Cumberland Pharmaceuticals, Inc. owns U.S. Patent No. 8,399,445, which describes and claims acetylcysteine compositions substantially free of chelating agents. It is listed in the Food and Drug Administration’s Approved Drug Products with Therapeutic Equivalence Evaluations (the Orange Book) as covering Cumberland’s chelatingagent-free formulation of Acetadote®, an intravenous antidote for overdoses of acetaminophen. When Mylan Institutional LLC filed an abbreviated new drug application to market its own chelating-agent-free acetylcysteine formulation, Cumberland brought this patentinfringement action in the Northern District of Illinois against Mylan Institutional LLC and Mylan Inc. (hereafter “Mylan,” individually or jointly). Mylan stipulated to infringement but asserted invalidity on two grounds: derivation of the claimed invention from someone at the FDA and obviousness. The district court rejected both challenges after a bench trial. In particular, the court found that Mylan proved neither (1) that anyone at the FDA conceived of the claimed invention before the patentnamed inventor nor (2) that there was a reasonable expectation that the claimed formulations, without any chelating agents, would succeed. Cumberland Pharm., Inc. v. Mylan Institutional LLC, 137 F. Supp. 3d 1108, 1121–22, 1127 (N.D. Ill. 2015). We affirm.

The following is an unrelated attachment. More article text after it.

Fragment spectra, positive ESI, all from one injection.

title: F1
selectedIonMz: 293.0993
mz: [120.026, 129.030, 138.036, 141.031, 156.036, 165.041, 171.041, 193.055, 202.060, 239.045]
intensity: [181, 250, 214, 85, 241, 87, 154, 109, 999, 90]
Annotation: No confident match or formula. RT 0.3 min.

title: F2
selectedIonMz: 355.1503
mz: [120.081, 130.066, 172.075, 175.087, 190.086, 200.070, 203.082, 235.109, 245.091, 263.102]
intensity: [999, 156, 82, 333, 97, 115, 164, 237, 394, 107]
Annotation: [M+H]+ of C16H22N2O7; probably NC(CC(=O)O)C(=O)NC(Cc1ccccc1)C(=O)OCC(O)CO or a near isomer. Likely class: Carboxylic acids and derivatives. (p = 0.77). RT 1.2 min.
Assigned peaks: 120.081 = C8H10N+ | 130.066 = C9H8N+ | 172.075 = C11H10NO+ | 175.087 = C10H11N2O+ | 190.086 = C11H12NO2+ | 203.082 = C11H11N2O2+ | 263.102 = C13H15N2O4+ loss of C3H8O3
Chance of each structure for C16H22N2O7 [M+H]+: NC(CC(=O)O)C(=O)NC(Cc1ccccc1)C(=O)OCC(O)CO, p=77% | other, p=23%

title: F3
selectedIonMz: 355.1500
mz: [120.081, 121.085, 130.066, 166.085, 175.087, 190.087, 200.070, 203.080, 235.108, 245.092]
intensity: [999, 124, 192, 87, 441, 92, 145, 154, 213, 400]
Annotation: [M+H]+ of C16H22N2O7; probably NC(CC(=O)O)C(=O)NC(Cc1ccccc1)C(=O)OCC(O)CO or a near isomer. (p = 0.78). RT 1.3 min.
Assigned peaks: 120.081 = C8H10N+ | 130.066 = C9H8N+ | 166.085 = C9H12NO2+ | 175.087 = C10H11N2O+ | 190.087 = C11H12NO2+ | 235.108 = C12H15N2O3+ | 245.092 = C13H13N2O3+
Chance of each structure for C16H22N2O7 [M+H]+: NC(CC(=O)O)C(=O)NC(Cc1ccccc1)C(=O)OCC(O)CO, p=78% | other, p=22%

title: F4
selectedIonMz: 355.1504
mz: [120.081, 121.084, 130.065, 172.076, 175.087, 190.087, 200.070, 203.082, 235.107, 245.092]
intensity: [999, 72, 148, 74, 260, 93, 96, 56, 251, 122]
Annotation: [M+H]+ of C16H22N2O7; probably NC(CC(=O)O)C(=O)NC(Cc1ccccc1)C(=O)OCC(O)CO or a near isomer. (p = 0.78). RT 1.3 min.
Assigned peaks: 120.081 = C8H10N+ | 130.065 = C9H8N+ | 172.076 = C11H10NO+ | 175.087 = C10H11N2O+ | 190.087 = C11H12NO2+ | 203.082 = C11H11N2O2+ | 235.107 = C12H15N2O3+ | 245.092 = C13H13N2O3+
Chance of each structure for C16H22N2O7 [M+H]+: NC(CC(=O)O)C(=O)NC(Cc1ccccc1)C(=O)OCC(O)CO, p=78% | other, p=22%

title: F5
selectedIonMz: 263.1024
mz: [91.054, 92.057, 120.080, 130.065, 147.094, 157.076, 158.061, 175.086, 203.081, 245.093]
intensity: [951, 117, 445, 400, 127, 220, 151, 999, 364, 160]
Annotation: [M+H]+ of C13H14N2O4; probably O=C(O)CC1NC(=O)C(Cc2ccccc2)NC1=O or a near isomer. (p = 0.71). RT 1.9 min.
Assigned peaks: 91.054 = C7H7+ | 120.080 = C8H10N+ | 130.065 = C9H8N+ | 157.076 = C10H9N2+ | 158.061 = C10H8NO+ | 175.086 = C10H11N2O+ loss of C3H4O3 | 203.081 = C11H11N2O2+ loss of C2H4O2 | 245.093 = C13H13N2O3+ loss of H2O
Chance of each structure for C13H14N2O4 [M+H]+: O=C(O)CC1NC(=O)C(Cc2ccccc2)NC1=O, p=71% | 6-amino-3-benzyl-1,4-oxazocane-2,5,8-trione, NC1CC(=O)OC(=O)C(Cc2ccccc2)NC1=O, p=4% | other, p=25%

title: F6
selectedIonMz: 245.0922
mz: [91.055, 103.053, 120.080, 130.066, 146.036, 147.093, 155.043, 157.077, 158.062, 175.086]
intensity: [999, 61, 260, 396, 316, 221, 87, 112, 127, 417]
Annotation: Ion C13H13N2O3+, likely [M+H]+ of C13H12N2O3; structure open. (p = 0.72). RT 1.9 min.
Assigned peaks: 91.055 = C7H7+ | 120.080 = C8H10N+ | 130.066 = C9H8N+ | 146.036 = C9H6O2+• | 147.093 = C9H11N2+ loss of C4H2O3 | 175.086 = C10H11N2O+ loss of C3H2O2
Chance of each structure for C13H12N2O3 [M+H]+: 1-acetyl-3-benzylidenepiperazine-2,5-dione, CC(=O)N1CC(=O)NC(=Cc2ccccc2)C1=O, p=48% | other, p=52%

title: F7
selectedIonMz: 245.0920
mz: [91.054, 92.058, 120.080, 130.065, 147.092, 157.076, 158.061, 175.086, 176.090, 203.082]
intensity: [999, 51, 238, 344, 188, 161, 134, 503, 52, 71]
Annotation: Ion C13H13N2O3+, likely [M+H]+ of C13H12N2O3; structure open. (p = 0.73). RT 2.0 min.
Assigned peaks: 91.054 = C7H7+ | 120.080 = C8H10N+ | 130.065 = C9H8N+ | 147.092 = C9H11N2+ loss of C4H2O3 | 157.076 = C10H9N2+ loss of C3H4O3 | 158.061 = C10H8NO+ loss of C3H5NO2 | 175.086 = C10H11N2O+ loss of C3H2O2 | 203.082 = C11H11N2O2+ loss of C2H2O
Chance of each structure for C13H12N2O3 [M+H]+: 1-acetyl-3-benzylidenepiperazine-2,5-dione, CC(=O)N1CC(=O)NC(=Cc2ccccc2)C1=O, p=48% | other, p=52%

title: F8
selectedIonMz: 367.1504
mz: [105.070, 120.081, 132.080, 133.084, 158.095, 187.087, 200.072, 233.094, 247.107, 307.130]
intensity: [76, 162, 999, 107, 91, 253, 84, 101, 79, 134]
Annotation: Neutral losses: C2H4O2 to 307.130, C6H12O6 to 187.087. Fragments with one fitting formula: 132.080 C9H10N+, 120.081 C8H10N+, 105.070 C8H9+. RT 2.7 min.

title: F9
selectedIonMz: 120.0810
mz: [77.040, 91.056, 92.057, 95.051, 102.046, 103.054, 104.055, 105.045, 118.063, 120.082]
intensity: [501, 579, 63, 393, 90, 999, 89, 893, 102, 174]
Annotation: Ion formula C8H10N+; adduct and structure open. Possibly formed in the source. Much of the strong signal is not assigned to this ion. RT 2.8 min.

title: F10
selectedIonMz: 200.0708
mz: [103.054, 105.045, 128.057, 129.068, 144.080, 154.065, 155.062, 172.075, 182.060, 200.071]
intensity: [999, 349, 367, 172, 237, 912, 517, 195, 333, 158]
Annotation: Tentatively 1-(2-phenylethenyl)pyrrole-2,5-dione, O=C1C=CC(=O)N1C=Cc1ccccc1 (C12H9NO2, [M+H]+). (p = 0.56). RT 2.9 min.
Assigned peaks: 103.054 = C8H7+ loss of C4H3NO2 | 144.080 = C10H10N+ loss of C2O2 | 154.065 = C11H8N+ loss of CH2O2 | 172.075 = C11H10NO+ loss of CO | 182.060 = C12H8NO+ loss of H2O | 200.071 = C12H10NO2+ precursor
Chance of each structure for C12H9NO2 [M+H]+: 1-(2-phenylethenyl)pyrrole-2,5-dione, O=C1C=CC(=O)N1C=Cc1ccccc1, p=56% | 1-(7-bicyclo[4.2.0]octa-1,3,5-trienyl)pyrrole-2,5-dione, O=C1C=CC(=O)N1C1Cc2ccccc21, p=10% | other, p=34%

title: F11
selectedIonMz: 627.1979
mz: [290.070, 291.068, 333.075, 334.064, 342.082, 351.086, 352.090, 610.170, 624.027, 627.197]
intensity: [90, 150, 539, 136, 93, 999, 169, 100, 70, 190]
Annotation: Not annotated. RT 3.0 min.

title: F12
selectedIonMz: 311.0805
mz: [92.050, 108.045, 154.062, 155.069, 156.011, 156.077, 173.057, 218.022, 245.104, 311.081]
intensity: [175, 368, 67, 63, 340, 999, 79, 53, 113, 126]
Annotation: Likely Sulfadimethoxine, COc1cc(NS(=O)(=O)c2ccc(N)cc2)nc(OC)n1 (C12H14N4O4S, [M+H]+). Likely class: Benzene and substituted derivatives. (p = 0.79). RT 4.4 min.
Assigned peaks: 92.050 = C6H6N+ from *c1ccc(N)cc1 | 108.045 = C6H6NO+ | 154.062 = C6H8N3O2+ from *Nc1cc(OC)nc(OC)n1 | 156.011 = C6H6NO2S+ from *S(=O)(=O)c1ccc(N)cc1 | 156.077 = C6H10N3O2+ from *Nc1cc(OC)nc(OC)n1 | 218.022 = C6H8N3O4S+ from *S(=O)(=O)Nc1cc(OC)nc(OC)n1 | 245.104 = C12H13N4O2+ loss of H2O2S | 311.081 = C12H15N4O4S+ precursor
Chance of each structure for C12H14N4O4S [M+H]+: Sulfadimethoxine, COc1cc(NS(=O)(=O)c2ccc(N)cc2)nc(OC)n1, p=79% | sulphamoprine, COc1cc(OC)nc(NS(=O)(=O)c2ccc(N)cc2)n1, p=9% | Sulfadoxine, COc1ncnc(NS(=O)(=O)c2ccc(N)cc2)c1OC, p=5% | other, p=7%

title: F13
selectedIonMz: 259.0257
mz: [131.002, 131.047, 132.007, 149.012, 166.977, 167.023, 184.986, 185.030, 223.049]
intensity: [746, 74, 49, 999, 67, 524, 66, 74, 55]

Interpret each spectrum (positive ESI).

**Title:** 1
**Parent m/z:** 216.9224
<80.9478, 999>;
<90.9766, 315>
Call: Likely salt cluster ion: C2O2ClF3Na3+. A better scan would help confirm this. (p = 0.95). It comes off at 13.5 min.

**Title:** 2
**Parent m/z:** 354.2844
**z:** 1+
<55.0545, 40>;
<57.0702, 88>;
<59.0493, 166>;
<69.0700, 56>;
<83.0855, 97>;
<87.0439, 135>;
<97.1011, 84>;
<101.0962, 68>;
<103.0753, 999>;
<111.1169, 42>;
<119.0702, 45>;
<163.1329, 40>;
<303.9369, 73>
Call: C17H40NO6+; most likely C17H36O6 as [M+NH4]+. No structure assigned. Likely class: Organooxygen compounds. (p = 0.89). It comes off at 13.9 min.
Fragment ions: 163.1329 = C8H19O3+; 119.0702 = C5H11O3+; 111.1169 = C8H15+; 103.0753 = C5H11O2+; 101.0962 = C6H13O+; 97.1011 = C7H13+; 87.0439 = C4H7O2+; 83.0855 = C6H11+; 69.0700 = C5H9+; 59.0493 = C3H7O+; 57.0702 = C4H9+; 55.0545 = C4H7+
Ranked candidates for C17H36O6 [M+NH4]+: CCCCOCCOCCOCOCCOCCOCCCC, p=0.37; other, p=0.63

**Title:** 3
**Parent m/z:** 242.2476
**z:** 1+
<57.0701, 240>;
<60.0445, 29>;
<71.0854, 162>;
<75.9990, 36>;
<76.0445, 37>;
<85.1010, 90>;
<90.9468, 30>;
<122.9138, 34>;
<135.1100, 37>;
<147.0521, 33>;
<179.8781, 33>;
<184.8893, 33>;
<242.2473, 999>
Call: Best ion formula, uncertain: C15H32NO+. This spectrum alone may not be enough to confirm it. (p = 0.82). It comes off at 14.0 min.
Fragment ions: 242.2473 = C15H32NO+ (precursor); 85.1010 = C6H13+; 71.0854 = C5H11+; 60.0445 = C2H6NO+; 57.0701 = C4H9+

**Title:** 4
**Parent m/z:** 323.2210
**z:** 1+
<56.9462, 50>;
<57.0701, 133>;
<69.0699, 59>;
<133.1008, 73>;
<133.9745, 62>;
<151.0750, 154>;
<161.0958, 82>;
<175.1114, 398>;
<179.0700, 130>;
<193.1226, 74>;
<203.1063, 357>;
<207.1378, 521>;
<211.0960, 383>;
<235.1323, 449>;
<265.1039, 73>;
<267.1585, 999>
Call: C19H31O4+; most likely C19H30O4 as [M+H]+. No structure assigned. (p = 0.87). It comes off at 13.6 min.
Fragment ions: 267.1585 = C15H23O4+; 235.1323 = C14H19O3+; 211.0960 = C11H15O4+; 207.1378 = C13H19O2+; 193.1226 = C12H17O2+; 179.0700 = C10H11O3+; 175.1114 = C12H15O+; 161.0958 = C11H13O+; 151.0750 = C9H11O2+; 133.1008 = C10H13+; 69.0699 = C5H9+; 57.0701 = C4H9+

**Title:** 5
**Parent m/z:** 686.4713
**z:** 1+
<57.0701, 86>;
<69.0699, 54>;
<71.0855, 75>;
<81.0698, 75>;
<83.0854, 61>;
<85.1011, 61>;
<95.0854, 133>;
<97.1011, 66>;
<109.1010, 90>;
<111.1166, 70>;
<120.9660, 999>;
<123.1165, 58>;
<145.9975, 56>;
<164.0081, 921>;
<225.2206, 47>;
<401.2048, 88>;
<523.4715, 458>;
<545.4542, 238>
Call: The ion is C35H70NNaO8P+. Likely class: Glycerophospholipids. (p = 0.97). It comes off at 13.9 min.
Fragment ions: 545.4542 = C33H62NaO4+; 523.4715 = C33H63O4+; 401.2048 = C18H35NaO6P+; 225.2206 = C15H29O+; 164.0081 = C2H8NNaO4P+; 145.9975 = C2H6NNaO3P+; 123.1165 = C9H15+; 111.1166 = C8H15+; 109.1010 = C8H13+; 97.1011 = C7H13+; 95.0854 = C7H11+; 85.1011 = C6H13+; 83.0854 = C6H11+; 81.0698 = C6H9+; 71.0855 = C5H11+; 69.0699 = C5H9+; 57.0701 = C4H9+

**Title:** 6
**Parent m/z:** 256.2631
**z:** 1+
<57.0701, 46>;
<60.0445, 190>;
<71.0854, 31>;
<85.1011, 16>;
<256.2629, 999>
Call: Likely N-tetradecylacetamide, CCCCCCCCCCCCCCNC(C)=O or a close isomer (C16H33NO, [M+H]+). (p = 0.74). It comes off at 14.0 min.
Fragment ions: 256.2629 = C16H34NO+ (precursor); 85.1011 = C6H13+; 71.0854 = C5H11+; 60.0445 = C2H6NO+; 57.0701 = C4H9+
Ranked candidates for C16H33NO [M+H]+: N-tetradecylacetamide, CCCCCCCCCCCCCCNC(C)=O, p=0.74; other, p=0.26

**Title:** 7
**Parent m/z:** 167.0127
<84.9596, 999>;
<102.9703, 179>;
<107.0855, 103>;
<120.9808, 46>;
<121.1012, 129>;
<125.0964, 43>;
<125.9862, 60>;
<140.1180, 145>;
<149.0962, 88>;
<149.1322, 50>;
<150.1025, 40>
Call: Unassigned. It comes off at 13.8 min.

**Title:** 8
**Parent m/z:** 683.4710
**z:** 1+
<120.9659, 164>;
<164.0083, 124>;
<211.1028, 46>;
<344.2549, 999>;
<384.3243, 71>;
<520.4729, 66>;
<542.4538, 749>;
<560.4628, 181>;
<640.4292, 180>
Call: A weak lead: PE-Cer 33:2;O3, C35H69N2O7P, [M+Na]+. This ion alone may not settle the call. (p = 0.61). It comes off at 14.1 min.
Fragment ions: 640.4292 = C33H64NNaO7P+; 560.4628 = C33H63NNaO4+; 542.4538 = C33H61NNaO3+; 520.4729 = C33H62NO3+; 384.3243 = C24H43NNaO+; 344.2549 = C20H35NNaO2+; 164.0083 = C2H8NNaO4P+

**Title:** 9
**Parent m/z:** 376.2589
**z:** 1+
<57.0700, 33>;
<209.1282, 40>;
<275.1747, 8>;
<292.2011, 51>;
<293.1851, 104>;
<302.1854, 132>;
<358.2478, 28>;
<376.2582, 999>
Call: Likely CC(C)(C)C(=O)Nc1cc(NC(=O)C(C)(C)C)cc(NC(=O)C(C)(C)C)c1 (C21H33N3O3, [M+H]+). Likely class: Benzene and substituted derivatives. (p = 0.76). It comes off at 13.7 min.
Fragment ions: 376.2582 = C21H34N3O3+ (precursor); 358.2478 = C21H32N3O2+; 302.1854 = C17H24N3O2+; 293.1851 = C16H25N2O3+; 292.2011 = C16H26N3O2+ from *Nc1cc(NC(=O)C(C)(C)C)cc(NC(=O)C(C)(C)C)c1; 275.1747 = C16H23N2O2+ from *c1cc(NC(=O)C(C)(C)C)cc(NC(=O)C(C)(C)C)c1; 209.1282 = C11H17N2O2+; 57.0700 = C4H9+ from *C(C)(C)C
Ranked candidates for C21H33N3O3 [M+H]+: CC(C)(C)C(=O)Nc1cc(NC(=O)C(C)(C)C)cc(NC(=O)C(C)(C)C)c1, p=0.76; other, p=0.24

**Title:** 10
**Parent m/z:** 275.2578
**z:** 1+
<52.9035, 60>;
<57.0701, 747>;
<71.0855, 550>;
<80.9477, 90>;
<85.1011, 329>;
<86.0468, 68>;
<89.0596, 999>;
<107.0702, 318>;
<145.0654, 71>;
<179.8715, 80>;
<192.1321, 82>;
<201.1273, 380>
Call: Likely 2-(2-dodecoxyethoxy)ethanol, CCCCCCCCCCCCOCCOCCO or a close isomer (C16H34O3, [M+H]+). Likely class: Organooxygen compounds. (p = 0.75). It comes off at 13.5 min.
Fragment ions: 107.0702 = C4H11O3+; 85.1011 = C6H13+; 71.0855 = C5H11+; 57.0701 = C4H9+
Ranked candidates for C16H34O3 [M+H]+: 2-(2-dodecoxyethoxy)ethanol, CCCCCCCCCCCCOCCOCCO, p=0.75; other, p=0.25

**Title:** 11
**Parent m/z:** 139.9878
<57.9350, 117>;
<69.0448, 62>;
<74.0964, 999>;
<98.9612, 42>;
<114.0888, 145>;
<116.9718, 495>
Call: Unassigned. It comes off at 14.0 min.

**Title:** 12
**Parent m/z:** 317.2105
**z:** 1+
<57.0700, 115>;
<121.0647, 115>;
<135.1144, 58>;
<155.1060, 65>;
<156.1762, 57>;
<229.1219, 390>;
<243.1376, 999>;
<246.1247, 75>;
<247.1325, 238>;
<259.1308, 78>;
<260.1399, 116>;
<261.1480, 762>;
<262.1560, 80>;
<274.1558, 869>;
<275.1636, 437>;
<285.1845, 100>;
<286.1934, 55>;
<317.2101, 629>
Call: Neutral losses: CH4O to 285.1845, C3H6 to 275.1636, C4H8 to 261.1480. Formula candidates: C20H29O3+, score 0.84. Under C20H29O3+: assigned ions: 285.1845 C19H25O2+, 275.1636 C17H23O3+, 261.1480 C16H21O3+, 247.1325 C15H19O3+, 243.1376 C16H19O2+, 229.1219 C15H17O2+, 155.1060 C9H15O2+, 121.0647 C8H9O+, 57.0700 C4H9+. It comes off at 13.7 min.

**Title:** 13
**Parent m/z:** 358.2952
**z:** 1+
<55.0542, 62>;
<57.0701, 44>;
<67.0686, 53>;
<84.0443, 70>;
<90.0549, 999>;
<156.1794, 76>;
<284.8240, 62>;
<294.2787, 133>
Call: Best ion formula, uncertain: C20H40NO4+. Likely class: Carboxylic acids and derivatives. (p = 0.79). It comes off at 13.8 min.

This is an appeal from the grant of a preliminary injunction. The United States District Court for the Eastern District of Texas ruled for the patentee, Tinnus Enterprises, LLC, and entered a preliminary injunction barring Telebrands Corporation from selling its accused product, Balloon Bonanza, or any colorable imitation thereof. Telebrands alleges that the district court abused its discretion by concluding that (1) the asserted claims were likely infringed; (2) the claims were not vulnerable on indefiniteness or obviousness grounds; and (3) Tinnus made a showing of irreparable harm. For the reasons stated below, we disagree with Telebrands and affirm the district court’s grant of a preliminary injunction.
The panel affirmed the district court’s judgment in favor of the defendants in a copyright case involving the Usenet, an international collection of organizations and individuals whose computers connect to one another and exchange messages posted by Usenet users.